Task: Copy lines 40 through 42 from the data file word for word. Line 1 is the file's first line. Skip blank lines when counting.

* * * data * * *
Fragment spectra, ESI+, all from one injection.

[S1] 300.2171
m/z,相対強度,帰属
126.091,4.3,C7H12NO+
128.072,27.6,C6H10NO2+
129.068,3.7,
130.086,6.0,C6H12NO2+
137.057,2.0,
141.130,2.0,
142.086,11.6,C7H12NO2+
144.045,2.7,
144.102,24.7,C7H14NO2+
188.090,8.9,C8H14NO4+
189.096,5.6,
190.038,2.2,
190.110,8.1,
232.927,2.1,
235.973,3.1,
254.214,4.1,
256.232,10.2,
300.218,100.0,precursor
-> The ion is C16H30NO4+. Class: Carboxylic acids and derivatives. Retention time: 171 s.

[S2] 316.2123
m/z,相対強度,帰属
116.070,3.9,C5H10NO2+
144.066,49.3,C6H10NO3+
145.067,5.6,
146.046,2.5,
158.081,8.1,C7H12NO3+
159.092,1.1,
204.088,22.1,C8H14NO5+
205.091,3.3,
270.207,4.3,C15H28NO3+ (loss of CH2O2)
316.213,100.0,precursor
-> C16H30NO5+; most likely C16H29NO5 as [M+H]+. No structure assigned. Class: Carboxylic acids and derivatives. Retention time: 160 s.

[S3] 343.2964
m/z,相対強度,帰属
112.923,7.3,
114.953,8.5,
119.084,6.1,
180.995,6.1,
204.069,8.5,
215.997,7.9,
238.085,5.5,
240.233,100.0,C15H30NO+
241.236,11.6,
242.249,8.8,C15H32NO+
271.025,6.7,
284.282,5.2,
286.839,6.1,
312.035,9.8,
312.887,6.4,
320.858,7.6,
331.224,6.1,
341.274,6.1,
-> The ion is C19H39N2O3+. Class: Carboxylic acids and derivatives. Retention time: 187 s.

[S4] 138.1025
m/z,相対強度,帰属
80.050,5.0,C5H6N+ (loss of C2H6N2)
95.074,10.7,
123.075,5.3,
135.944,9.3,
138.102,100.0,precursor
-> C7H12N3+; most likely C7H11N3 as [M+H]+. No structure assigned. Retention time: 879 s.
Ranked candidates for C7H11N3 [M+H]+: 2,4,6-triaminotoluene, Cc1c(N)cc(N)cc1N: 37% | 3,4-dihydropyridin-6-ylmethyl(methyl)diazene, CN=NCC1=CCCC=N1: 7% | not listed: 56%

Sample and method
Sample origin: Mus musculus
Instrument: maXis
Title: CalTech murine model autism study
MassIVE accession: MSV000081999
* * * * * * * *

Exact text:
119.084,6.1,
180.995,6.1,
204.069,8.5,